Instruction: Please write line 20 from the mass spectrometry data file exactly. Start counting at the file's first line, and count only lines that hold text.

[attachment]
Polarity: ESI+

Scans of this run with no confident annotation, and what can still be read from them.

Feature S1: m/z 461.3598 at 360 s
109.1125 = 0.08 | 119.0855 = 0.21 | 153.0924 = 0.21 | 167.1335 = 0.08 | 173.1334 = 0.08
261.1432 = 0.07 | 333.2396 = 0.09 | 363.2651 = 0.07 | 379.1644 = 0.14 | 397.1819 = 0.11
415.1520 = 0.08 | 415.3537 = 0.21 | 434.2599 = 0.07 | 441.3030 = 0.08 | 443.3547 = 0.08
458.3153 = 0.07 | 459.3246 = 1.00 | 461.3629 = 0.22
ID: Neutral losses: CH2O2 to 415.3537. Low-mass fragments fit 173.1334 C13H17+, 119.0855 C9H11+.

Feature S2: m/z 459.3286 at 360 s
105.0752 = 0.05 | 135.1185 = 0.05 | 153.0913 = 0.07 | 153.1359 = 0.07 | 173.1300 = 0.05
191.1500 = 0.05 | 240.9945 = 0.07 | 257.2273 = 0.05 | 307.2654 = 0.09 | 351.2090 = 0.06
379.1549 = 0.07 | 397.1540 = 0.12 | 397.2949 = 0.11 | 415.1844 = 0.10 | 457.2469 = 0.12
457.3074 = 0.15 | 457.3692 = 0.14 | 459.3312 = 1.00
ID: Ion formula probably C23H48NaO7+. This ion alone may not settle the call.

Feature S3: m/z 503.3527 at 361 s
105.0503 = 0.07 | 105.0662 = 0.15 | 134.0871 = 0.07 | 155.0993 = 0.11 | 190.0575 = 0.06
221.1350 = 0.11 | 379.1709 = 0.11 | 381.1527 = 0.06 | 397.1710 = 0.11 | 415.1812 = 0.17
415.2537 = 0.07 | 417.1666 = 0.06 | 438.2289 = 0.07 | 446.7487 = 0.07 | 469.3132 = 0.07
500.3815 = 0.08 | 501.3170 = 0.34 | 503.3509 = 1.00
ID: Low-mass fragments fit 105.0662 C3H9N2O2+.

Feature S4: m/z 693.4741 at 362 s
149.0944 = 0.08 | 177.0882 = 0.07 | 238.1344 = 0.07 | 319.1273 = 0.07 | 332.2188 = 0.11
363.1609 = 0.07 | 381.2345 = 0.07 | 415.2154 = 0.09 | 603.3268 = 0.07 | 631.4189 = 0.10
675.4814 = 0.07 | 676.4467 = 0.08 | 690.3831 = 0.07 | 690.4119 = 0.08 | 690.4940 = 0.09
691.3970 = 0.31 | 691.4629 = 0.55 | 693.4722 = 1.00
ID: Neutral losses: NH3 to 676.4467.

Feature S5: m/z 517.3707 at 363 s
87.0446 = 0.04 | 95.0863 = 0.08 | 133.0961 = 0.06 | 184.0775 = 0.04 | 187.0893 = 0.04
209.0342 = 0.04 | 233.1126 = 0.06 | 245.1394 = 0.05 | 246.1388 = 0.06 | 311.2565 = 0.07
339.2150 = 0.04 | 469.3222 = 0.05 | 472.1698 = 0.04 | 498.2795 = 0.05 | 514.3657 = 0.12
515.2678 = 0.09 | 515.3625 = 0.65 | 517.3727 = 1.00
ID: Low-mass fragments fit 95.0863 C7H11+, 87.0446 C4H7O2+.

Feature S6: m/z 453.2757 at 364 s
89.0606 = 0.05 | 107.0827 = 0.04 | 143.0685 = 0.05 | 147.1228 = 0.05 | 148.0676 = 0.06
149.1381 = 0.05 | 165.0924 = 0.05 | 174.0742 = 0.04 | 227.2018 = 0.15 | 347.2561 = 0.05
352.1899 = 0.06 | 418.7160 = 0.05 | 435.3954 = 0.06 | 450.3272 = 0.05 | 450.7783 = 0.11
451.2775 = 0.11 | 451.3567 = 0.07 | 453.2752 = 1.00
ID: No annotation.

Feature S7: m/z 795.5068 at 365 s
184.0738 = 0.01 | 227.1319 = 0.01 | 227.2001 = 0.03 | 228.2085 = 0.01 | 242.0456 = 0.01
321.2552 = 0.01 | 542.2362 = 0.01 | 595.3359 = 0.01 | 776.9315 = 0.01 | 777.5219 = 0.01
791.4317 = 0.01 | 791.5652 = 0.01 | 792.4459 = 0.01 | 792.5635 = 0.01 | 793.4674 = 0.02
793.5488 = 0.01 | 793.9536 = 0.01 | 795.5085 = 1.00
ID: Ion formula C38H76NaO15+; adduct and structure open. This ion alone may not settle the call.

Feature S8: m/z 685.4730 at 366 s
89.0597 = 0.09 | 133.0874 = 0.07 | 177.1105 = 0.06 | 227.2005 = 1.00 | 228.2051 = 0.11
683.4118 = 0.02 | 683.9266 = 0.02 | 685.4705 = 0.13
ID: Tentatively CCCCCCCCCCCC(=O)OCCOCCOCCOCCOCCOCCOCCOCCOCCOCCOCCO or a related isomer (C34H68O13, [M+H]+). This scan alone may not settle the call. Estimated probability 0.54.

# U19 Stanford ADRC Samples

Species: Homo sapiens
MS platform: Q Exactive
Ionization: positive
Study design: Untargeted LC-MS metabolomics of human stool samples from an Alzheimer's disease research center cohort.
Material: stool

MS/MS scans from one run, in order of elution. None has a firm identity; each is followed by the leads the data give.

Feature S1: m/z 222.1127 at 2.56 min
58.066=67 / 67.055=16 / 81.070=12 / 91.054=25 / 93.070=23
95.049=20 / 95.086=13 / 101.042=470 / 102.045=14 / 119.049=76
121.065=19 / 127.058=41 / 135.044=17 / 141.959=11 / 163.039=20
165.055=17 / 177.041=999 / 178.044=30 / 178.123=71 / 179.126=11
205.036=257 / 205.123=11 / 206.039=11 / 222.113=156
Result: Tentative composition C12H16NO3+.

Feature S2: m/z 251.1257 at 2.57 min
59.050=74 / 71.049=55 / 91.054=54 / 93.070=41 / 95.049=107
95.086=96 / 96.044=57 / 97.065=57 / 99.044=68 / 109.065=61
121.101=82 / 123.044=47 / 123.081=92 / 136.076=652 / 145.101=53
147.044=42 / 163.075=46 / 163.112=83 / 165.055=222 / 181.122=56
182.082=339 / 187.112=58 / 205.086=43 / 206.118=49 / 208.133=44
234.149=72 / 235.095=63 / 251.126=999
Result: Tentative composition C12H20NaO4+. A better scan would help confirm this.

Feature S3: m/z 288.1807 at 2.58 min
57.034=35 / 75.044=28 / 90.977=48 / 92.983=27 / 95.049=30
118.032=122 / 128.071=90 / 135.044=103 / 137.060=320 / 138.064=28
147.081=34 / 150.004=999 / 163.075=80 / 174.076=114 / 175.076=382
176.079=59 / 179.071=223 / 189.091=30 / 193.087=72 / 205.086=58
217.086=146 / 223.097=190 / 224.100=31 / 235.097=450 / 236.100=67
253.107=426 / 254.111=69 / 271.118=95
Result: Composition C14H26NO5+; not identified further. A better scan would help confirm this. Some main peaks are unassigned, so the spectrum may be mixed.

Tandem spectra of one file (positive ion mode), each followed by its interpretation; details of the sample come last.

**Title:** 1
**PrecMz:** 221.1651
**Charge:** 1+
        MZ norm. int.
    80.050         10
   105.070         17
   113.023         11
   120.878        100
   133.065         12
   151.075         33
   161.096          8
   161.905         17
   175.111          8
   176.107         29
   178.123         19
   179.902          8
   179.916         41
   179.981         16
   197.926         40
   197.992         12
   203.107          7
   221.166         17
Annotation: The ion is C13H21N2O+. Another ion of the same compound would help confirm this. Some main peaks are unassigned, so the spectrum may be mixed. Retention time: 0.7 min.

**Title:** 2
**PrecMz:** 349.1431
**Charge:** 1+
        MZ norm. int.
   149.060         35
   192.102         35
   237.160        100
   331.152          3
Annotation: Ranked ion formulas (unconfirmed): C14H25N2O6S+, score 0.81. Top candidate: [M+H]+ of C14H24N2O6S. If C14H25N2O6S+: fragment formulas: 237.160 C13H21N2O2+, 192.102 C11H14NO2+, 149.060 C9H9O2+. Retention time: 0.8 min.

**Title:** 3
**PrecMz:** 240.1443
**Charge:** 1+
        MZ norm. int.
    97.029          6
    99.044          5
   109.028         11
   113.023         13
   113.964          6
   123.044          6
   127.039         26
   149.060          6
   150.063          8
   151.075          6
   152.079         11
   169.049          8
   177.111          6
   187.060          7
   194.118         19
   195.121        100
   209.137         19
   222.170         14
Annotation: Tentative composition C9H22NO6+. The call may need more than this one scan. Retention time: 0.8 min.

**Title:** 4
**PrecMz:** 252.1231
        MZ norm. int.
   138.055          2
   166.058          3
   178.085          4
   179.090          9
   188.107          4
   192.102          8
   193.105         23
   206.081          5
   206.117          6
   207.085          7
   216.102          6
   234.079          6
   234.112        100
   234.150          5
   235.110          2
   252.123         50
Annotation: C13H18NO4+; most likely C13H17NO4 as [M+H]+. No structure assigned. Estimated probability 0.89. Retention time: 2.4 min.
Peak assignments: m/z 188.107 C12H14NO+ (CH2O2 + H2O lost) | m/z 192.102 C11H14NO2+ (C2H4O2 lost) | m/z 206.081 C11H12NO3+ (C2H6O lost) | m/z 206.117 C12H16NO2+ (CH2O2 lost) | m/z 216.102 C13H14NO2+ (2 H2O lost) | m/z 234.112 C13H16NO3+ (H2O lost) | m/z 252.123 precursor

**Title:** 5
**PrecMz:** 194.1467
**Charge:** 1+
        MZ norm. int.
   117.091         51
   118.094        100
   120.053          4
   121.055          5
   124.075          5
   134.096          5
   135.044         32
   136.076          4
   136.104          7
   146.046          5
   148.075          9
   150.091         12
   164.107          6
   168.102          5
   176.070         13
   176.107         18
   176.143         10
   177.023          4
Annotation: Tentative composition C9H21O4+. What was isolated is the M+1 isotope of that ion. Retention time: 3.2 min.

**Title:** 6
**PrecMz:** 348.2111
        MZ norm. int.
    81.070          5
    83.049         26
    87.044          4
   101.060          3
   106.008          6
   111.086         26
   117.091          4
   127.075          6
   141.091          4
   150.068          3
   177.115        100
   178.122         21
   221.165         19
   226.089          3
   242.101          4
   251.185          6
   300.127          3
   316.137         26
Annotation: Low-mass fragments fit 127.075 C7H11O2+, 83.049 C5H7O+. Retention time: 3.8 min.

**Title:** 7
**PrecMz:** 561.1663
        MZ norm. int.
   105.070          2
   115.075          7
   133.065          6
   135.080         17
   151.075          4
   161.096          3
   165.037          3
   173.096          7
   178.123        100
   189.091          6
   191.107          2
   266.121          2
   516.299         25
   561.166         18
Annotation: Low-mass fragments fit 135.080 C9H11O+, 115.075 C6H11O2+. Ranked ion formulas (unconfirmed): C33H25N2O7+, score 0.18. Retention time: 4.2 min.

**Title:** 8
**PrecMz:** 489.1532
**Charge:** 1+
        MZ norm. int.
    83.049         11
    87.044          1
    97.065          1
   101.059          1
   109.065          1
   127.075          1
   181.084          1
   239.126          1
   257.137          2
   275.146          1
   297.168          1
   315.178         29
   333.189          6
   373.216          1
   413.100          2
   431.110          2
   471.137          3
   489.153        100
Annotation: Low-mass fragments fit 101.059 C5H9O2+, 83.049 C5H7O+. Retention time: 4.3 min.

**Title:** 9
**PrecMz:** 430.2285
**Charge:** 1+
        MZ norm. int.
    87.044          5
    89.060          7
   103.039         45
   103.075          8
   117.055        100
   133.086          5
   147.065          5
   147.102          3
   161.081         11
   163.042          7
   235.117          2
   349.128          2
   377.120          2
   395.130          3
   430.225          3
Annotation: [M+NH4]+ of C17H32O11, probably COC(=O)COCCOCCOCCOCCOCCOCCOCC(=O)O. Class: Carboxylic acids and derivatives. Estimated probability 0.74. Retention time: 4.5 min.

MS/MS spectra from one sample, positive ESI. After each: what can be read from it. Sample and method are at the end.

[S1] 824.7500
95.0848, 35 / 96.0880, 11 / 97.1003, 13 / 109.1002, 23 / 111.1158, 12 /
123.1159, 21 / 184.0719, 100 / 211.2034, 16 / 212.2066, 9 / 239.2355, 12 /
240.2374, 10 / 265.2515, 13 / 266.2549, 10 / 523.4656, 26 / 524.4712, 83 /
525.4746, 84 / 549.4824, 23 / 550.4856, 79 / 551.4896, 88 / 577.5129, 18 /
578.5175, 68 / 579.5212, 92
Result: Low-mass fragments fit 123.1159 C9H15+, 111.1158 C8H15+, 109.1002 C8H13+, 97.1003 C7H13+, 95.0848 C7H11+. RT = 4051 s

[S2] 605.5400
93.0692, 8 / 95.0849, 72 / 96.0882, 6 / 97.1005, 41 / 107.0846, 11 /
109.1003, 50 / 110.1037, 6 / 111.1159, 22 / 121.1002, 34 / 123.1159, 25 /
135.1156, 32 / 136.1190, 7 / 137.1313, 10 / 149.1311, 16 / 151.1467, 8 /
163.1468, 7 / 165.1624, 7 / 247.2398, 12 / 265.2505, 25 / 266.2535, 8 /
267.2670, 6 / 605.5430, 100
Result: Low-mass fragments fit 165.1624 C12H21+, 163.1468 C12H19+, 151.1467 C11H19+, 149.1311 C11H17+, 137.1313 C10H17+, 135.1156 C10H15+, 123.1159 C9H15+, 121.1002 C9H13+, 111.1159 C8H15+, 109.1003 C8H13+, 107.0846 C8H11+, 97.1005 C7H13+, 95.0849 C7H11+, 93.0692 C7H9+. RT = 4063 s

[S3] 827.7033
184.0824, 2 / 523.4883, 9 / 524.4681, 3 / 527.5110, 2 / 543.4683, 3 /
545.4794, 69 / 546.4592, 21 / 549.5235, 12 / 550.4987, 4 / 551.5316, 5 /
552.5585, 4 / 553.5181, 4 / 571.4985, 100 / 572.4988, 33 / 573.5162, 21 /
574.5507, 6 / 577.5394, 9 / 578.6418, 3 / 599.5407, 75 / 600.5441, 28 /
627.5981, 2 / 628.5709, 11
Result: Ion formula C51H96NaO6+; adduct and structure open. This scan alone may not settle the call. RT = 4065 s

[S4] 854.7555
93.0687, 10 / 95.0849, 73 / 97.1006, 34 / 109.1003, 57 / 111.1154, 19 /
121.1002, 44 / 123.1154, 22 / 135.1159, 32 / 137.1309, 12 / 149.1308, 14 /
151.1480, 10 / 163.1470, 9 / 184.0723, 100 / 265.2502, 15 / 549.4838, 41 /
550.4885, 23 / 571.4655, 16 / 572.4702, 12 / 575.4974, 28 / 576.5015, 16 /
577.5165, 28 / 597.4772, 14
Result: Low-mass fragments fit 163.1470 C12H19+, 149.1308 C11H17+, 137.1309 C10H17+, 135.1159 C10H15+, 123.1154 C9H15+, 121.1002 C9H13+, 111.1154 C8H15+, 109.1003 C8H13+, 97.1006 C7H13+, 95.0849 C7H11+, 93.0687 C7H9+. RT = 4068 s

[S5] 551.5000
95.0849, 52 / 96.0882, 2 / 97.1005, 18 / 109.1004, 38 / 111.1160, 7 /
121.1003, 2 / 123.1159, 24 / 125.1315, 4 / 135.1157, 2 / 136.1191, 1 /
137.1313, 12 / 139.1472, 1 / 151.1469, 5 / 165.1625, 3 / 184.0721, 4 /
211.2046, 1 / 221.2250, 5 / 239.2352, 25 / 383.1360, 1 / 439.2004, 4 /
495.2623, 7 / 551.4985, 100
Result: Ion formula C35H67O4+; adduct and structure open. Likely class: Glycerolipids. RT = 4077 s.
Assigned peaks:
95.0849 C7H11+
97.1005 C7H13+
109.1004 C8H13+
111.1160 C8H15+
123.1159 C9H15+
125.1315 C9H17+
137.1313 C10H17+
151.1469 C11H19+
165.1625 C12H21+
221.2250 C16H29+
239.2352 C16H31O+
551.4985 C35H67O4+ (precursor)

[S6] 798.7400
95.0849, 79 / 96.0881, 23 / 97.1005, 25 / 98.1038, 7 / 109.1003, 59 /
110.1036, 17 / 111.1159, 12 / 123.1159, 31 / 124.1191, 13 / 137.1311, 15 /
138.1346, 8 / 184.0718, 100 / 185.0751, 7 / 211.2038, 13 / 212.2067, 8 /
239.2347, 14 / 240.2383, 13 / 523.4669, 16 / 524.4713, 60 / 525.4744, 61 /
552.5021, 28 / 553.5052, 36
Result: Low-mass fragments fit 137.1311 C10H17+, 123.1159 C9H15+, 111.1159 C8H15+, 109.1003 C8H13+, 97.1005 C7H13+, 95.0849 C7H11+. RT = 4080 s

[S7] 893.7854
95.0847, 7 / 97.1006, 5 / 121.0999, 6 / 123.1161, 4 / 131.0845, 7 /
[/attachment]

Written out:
ID: Low-mass fragments fit 105.0662 C3H9N2O2+.